CASE 17472 Published on 27.10.2021

Hyperglycemia induced hemichorea-hemiballismus in a 71-year old female presenting with involuntary unilateral movements



Case Type

Clinical Cases


Michelle Regina L. Castillo, Catherine Jessica M. Lazaro

Department of Radiology, University of the Philippines – Philippine General Hospital, Philippines


71 years, female

Area of Interest CNS, Neuroradiology brain ; Imaging Technique MR
Clinical History

A 71-year-old female with poorly controlled diabetes presented with a one-month history of involuntary, irregular, writhing movements starting with intermittent elevation of the left shoulder, followed by the ipsilateral forearm and lower extremity. Cranial nerves were intact, and no sensory and motor deficits were noted. Initial serum glucose levels were elevated.

Imaging Findings

Computerized tomography (CT) of the brain revealed a hyperdense right basal ganglia, which likely represents mineral deposition.

Magnetic resonance imaging (MRI) of brain without Gadolinium was also done showing abnormal T1W1-hyperintense signals in the right putamen, globus pallidus, and caudate nucleus. T2W1-/FLAIR- imaging revealed slightly hyperintense signals in the right putamen, globus pallidus, and caudate nucleus. Diffusion-weighted imaging revealed areas of restricted diffusion. Susceptibility-weighed imaging showed no evidence of haemorrhage nor abnormal calcifications.



Hyperglycemia induced hemichorea-hemiballismus is characterized by non-patterned, involuntary, unilateral movements. This presents in the elderly female population and may resolving over days or persist for years. [1]   These continuous, irregular, and involuntary jerky movements of one side of the body, is often the result of a focal lesion of the contralateral basal ganglia. Non-ketotic hyperglycemic hemichorea is a rare disorder with an incidence ranging from less than 1 in 100,000. [2]

The disease is characterized by the abundance of gemistocytes in the basal ganglia, which explains the shortened T1 relaxation time, and the cause of excessive neuronal activity, generating features of hemichorea-hemiballismus. [3]

Clinical Perspective

Patients with uncontrolled diabetes presenting with non-patterned, involuntary, irregular, jerky, unilateral movements or hemiballismus-hemichorea is rare. Other possible etiologies of hemichorea-hemiballismus include infection, medications, perinatal hypoxia, immunological disorders, and metabolic disorders such as diabetes mellitus. [4] The presentation can mimic stroke, thus a vascular aetiology is always primarily considered.

Imaging Perspective

Computed tomography (CT) findings are usually normal, but sometimes show subtle high densities in the basal ganglia contralateral to the side of the symptoms with no associated mass effect or volume loss, and no involvement of the internal capsule. [4,5]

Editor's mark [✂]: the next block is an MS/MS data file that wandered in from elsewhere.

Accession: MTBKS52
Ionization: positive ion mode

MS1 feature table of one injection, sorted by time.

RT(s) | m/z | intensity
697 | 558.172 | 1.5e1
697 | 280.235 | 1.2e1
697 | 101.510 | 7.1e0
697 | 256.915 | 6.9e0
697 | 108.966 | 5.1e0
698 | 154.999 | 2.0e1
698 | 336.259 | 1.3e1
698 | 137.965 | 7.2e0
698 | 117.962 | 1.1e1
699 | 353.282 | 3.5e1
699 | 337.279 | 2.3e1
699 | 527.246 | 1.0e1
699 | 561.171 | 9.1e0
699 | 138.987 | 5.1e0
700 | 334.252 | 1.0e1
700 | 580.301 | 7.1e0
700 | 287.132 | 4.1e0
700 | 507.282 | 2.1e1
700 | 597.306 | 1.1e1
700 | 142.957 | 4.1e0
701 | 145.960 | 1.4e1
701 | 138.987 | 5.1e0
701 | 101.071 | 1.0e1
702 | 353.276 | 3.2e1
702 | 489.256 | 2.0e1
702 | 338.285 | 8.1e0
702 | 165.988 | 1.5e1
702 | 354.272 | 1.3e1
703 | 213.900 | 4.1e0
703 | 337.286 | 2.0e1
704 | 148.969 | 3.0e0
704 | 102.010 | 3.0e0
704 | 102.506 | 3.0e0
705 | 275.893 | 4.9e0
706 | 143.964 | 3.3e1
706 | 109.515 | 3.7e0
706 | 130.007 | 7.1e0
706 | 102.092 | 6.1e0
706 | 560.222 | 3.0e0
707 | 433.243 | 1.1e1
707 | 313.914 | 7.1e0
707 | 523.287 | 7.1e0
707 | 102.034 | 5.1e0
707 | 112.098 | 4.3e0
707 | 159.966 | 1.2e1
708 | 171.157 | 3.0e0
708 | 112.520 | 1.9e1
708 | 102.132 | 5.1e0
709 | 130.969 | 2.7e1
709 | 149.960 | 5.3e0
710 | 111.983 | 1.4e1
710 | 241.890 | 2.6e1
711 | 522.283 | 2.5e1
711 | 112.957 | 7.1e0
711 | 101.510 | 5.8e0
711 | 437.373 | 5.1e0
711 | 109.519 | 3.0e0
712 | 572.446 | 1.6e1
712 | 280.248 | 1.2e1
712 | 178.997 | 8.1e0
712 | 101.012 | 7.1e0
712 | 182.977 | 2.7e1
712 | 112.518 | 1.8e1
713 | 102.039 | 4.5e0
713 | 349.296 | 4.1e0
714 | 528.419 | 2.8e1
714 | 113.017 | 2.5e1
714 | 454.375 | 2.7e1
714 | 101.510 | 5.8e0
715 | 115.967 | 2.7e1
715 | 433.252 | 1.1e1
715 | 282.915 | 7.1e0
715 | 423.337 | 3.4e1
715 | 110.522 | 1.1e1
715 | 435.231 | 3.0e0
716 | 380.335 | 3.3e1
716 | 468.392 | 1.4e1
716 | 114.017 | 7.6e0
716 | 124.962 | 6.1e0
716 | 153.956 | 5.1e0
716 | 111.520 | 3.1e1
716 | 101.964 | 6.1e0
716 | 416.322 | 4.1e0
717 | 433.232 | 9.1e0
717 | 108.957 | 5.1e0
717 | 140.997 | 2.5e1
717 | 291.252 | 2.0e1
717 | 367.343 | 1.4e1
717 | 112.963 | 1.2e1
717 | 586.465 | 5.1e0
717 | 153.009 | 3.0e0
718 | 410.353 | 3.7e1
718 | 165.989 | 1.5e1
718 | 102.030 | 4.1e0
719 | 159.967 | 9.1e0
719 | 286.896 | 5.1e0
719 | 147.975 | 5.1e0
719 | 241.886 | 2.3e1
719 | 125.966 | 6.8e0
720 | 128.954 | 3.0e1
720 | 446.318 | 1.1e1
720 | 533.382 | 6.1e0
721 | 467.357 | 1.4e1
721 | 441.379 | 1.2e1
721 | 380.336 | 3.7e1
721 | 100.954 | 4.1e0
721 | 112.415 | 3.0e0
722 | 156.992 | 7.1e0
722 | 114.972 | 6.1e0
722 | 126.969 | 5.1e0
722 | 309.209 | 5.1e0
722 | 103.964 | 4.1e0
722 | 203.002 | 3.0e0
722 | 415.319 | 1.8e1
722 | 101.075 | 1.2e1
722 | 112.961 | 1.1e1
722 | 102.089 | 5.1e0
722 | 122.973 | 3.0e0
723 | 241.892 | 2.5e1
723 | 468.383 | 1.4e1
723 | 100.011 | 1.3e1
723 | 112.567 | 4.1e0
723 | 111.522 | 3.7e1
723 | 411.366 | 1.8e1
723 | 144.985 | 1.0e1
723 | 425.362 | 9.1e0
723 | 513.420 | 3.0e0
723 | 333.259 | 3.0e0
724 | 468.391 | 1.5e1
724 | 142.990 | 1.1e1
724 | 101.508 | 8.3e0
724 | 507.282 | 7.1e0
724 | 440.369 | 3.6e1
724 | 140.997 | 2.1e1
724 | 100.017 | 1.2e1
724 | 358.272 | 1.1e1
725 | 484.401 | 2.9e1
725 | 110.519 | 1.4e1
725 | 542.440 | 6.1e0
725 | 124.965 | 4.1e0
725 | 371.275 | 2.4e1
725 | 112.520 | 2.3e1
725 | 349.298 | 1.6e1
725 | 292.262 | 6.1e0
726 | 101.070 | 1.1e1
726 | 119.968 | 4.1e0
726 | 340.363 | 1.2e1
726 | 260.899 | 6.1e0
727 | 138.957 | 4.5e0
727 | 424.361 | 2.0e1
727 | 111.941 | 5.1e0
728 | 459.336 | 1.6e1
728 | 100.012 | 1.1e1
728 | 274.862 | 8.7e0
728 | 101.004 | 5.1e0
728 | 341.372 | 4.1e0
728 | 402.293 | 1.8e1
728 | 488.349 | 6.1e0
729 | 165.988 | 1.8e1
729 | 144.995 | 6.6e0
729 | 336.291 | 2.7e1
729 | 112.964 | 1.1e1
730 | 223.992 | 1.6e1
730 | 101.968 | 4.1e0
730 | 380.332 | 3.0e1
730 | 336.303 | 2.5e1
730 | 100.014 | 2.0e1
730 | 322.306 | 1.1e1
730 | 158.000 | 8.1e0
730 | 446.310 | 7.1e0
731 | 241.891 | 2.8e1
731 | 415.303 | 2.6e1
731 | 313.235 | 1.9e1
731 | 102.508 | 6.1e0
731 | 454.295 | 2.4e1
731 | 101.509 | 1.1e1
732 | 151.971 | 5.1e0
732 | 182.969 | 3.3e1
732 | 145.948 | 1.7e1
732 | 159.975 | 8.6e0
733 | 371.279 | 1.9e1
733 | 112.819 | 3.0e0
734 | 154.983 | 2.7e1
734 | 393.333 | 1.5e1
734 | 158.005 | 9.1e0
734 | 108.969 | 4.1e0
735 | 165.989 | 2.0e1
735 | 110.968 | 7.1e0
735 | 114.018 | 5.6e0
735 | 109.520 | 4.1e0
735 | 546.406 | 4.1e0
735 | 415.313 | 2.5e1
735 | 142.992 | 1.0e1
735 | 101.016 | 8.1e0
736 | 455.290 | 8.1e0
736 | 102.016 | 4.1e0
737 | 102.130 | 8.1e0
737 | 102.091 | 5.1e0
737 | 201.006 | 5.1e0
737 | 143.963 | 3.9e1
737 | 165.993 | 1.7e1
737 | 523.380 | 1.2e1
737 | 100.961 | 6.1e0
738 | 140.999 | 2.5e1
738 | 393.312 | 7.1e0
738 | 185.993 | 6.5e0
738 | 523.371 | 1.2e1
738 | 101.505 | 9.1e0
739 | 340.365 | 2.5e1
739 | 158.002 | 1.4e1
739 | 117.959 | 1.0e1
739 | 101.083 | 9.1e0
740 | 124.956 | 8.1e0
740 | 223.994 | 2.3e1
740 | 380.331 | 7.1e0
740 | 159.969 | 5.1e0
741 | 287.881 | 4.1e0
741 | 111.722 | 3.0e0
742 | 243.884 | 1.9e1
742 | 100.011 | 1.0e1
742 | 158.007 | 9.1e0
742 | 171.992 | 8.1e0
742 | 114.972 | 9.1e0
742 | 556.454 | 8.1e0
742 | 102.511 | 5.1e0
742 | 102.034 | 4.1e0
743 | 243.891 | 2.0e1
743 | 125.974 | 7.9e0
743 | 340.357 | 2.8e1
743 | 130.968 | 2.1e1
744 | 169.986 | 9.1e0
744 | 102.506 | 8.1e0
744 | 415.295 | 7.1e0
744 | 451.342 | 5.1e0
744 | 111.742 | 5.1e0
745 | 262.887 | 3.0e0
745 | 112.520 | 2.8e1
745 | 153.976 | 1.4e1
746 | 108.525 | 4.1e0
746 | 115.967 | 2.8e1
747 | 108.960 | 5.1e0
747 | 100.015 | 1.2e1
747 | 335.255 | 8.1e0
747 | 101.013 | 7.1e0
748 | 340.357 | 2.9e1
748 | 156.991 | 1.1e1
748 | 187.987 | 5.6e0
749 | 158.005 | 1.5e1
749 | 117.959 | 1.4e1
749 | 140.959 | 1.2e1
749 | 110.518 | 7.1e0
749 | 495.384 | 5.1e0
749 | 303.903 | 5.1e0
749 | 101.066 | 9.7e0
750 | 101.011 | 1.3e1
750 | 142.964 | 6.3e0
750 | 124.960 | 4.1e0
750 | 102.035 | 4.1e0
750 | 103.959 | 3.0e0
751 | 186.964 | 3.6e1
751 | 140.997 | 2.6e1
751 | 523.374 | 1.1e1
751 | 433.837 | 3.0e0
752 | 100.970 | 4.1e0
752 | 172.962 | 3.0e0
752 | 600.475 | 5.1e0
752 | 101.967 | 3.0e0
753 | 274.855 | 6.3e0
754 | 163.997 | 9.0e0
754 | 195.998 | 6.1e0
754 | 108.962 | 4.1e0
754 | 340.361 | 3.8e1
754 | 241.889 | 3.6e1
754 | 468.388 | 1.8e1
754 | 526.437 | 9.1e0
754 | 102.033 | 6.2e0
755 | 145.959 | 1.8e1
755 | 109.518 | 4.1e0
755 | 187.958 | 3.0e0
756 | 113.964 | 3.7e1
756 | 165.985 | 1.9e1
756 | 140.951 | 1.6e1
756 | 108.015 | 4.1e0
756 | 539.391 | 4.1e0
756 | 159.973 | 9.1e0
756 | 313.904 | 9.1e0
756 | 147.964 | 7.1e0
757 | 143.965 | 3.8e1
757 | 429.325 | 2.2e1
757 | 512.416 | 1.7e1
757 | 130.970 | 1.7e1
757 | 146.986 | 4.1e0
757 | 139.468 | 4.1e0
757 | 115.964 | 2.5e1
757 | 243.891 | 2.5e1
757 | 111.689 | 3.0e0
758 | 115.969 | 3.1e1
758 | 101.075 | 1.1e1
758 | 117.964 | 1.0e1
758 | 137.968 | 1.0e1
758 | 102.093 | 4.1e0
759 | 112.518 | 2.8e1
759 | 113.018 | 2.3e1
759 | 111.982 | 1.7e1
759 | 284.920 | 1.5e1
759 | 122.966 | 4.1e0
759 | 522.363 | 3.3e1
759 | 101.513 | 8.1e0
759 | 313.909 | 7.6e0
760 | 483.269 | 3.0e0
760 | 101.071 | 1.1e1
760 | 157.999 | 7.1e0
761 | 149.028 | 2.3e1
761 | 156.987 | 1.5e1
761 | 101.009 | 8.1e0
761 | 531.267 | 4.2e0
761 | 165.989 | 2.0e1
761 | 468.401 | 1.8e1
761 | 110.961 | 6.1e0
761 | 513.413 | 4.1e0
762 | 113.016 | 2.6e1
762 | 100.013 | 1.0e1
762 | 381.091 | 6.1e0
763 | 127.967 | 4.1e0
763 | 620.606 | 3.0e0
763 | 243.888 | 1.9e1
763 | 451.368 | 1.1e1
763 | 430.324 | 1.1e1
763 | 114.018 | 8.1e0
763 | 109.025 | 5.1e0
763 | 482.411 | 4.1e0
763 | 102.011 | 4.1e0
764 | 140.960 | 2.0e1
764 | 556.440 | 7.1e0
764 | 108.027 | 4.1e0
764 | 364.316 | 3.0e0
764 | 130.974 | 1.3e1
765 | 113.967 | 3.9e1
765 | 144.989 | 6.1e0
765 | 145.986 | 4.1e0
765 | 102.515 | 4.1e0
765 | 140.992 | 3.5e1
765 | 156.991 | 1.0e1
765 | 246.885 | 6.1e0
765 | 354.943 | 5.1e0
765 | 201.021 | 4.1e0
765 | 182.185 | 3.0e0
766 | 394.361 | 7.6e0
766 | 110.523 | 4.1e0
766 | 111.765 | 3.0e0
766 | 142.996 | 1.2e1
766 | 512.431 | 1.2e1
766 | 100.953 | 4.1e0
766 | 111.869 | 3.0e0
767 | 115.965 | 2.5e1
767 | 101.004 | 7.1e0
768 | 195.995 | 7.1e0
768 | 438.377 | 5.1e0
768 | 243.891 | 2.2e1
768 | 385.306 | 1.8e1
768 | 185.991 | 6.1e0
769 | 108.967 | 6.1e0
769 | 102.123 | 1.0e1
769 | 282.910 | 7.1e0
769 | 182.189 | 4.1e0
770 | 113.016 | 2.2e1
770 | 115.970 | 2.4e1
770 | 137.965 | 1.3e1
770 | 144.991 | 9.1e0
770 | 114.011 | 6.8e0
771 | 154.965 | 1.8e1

Magnetic resonance (MR) findings are pathognomonic for nonketotic hyperglycemic hemichorea. [1] The most commonly described MRI findings include high-intensity signals in the basal ganglia on T1-weighted brain MRI on the side contralateral to patient symptoms. [3] While the thalamus is usually spared, the putamen is almost always involved. [1,5] A shortened T1 relaxation time is also noted. The signal abnormality probably represents zinc deposition, not calcium deposition or haemorrhage. [1,3]

The hyperdense lesions within the basal ganglia found in patients with hemichorea-hemiballism was first thought to be due to calcifications or haemorrhage. However, several follow-up studies concluded that the foci in the T1-weighted images may persist for years, and did not follow the typical evolution of extravasated blood. [6]

The characteristic unilateral T1 basal ganglia hyperintensity with sparing of the thalamus, and a decreased T1 relaxation time is pathognomonic for nonketotic hyperglycemic hemichorea. The constellation of all the presenting clinical and imaging findings strongly points towards a metabolic condition such as hyperglycemia-induced hemichorea-hemiballismus.


Secreatagogues can be given to decrease serum glucose levels. [7] Imaging findings and clinical presentation can mimic stroke.  CT/MRI abnormal signal in unilateral basal ganglia, mostly in the putaminal area, should still rule out non-ketotic hyperglycemia, however rare because prompt diagnosis is key in this reversible benign condition.

Take-Home Message / Teaching Points

Hyperglycemia induced hemichorea-hemiballismus is a rather benign condition with good prognosis given that it is diagnosed early to promptly correct the hyperglycemia.

Differential Diagnosis List
Hyperglycemia induced hemichorea-hemiballismus
Vascular etiology
Immunological disorders
Metabolic disorders, including diabetes mellitus
Final Diagnosis
Hyperglycemia induced hemichorea-hemiballismus
Case information
DOI: 10.35100/eurorad/case.17472
ISSN: 1563-4086